As the name implies, CBC is similar to other natural cannabinoids like cannabidiol (CBD), cannabinol (CBN), tetrahydrocannabivarin (THCV), and tetrahydrocannabinol (THC). CBC by itself does not produce any psychoactive effects, although some studies show that CBC can intensify the effects THC has on the body. CBC is reported to have been simultaneously discovered by two groups of scientists: Gaoni and Mechoulam, as well as Claussen, Von Spulak, and Korte in 1966. The two groups of scientists isolated the compound by using either a hexane or florisil extraction method from hashish or benzene percolation of hemp[1]. After its discovery, studies in 1970 reported that CBC was the second most abundant cannabinoid in the cannabis plant. This is not currently the case today as many years of cross-breeding have created plants with higher CBD and THC contents. These same studies used only cannabis plants originating from the tropics. Due to their location, these cannabis plants had a higher concentration of CBC and had little to no resemblance when compared with modern hybrids[2]. CBC originates as CBCA, and is then turned into CBC via the process of decarboxylation, which involves heating the substance at a high temperature.


Although CBC is a non-psychoactive member of the cannabinoid family, it may alter the psychoactivity of THC. CBC does not have a high binding affinity for either the CB1 or CB2 receptors, but it does act on the TRPV1 and TRPA1 receptors. TRVP1 is known as the vanilloid receptor 1 or capsaicin receptor. It is responsible for detecting and regulating body temperature. It also plays an active role in pain and heat sensation (nociception). CBC interacts with the TRVP receptors to break down endocannabinoids like anandamide 2-Arachidonoylglycerol (2-AG). This activity has shown great promise in the overall therapeutic benefits of CBC.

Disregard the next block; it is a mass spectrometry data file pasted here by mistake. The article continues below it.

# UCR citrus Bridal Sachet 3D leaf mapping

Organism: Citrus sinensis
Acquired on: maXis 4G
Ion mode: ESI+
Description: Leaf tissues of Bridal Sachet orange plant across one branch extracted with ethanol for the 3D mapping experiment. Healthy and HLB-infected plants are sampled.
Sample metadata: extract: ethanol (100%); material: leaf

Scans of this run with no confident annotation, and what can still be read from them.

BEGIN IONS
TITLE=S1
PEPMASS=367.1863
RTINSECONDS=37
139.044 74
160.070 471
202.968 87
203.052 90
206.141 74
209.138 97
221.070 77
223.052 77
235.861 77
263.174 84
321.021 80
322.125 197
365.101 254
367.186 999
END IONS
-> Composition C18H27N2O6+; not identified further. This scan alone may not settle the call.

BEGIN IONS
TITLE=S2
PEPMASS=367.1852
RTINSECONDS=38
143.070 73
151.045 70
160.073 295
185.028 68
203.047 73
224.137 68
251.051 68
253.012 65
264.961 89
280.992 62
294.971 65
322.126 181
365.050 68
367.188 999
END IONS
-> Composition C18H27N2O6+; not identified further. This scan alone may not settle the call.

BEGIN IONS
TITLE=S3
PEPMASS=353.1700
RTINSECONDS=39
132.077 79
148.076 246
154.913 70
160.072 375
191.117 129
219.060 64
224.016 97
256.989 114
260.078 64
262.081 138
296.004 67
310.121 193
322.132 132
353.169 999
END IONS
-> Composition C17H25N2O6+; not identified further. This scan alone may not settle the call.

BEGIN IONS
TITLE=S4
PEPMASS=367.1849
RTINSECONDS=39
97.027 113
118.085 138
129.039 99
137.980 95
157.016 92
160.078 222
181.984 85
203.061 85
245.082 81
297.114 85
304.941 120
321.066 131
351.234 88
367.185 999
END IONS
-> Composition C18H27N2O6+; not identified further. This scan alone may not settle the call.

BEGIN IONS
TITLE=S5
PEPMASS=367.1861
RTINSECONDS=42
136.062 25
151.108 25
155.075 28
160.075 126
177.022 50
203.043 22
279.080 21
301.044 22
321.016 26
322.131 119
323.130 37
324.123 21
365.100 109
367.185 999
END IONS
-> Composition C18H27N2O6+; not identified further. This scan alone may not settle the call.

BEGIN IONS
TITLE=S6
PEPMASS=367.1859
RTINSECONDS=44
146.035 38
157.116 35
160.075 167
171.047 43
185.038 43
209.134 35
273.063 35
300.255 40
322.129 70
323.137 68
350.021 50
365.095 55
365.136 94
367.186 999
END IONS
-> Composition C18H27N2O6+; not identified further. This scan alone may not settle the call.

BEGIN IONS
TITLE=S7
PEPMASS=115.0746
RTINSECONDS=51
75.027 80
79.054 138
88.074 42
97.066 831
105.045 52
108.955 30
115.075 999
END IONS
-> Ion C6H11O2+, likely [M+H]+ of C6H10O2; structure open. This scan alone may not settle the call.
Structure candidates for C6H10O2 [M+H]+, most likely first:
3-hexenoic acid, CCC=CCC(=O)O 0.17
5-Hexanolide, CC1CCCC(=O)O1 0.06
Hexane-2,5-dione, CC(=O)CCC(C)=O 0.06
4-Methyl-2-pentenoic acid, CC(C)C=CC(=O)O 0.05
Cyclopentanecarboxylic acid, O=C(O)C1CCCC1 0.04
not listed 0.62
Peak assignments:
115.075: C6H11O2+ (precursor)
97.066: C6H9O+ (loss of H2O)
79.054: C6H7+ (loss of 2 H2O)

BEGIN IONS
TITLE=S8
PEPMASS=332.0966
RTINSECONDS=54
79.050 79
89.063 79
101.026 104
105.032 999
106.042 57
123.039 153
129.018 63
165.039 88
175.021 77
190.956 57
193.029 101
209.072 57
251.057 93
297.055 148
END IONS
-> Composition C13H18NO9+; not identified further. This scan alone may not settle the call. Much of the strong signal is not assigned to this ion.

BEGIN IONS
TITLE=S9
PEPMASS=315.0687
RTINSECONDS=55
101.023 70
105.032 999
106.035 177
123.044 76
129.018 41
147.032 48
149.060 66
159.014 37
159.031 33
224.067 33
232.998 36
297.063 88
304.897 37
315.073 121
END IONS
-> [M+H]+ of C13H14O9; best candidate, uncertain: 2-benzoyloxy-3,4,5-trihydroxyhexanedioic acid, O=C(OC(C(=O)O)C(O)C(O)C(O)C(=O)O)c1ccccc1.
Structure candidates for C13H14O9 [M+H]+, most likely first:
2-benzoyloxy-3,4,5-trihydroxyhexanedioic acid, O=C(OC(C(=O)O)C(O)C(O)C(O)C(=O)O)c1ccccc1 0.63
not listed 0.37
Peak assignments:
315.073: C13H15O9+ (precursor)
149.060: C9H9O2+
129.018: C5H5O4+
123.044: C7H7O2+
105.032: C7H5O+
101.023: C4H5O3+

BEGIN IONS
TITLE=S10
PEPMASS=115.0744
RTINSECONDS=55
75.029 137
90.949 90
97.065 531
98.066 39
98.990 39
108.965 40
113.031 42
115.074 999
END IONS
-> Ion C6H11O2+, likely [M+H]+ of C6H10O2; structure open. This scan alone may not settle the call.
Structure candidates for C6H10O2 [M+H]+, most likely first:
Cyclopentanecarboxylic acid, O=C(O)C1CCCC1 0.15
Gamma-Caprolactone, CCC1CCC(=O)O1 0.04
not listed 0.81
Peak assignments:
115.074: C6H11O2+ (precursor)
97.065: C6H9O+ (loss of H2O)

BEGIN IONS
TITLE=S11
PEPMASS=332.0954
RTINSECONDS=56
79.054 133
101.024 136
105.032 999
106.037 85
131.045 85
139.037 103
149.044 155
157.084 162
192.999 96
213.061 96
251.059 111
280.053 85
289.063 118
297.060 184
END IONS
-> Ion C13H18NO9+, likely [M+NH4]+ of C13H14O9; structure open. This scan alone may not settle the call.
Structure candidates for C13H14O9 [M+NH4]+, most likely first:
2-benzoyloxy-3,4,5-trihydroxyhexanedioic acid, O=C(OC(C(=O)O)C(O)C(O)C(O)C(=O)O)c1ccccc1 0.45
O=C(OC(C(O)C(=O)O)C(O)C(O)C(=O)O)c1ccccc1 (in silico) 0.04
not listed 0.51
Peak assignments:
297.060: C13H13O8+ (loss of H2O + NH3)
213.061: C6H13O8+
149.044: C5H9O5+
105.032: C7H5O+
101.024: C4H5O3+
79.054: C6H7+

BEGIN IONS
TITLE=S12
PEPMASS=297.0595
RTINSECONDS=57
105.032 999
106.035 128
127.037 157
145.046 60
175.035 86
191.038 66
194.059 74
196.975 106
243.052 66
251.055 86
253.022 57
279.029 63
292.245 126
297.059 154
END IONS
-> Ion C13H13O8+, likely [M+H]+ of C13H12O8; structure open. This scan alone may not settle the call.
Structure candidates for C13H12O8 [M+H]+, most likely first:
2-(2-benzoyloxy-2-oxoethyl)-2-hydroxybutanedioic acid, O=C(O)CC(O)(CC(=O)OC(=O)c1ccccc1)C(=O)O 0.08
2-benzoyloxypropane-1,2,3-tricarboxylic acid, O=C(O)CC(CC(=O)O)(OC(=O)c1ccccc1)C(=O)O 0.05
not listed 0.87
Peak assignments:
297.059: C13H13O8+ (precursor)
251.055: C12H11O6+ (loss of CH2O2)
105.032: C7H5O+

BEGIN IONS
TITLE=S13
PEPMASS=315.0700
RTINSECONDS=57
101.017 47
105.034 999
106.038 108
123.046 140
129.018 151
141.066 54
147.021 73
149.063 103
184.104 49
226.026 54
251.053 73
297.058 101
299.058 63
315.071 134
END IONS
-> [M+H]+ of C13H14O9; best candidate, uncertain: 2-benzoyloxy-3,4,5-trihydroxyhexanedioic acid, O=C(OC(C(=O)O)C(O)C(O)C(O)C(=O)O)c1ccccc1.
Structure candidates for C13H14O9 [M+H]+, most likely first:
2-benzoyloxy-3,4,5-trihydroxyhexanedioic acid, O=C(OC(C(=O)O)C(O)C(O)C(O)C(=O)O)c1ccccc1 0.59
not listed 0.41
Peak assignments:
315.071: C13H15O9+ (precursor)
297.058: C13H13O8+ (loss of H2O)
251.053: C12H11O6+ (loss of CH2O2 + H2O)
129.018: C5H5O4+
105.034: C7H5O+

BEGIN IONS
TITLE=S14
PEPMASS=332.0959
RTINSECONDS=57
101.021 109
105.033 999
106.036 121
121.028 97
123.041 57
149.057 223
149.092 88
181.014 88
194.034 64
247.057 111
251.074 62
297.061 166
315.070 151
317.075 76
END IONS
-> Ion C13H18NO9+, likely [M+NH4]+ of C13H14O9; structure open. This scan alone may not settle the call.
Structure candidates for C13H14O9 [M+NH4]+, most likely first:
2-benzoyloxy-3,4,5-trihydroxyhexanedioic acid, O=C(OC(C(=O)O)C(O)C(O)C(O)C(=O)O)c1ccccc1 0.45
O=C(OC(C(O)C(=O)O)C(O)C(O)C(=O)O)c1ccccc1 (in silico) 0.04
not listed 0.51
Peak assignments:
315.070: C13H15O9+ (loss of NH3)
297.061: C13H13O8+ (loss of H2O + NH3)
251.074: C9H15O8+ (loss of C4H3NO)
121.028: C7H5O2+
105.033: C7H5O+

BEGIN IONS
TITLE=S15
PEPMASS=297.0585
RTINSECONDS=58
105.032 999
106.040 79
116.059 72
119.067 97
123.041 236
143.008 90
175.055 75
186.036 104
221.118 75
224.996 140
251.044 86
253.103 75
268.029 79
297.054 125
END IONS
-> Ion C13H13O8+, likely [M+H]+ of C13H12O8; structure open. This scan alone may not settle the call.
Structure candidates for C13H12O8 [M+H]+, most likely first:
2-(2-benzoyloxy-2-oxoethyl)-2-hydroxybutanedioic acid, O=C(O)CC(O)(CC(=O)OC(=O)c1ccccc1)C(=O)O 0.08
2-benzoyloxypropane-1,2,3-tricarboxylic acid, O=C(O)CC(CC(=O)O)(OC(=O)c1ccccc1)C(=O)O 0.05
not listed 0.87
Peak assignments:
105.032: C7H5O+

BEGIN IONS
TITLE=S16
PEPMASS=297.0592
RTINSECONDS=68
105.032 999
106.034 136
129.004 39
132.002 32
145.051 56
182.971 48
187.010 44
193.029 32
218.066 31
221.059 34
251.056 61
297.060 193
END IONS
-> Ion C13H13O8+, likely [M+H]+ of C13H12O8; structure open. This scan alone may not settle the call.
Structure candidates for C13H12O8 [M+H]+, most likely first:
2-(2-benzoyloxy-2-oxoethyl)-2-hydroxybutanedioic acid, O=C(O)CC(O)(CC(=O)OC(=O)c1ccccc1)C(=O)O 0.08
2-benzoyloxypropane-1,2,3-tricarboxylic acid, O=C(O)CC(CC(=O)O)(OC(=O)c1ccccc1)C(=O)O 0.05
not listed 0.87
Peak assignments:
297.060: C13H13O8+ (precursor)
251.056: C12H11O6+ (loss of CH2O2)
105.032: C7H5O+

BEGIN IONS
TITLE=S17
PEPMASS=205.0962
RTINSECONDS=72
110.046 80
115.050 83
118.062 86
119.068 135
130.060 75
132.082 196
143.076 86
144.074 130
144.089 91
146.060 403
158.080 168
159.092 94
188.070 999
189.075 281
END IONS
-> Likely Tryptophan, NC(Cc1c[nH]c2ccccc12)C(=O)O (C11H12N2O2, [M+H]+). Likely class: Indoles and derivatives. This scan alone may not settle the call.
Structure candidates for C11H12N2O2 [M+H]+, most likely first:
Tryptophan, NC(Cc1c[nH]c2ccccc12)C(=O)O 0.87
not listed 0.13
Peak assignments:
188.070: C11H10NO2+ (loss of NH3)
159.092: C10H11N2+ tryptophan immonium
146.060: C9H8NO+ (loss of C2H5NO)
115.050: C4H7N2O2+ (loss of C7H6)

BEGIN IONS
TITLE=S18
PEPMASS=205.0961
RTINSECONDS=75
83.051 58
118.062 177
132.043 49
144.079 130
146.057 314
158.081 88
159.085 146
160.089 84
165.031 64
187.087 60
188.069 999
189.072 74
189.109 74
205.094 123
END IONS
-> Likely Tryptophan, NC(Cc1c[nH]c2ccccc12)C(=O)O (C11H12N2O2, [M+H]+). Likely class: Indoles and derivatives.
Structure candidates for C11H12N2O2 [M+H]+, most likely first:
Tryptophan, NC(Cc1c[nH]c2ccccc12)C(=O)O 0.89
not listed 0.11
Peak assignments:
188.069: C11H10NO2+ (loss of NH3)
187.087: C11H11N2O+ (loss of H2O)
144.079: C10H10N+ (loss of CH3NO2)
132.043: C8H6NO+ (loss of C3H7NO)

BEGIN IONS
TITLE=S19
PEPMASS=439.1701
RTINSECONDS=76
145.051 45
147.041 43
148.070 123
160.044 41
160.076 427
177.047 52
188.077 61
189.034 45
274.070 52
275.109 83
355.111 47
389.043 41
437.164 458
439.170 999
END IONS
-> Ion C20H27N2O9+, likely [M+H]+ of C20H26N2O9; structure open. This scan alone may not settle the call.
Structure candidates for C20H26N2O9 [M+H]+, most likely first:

1. Anti-inflammatory properties

The anti-inflammatory properties of CBC are more profound when combined with THC. CBC is effective at reducing intestinal inflammation and providing relief to patients with IBS. CBC also helps to regulate inhibitory roles on inflammation-induced hypermotility in mice.[3] Research performed in 2010 suggests that CBC weakly binds to CB2 receptors resulting in reduced inflammation throughout the body.

2. Antidepressant properties

CBC possesses more potent antidepressant activity than CBD. This activity is made stronger by the presence of other cannabinoids which produce a synergistic effect. In one study, it was discovered that CBC reduced the rate of depression in mice at a dose of 20mg/kg as compared to a 200 mg/kg dose of CBD needed to achieve the same result. [4] In another study CBC was found to be the primary contributor to the overall mood-elevating properties of cannabis.

3. Pain Blocking properties

Many people use CBC for pain relief from chronic injuries. CBC has been found to provide pain relief from nerve damage. CBC acts in synergy with THC to produce better pain-relieving properties than when used alone.[5] CBC is also effective at reducing pain from osteoarthritis in a different way than typical NSAID (non-steroidal anti-inflammatory) medications.

4. Neuroprotective Effects

A 2013 study on mice shows that CBC can increase progenitor stem cell survival rate, thereby increasing neurogenesis.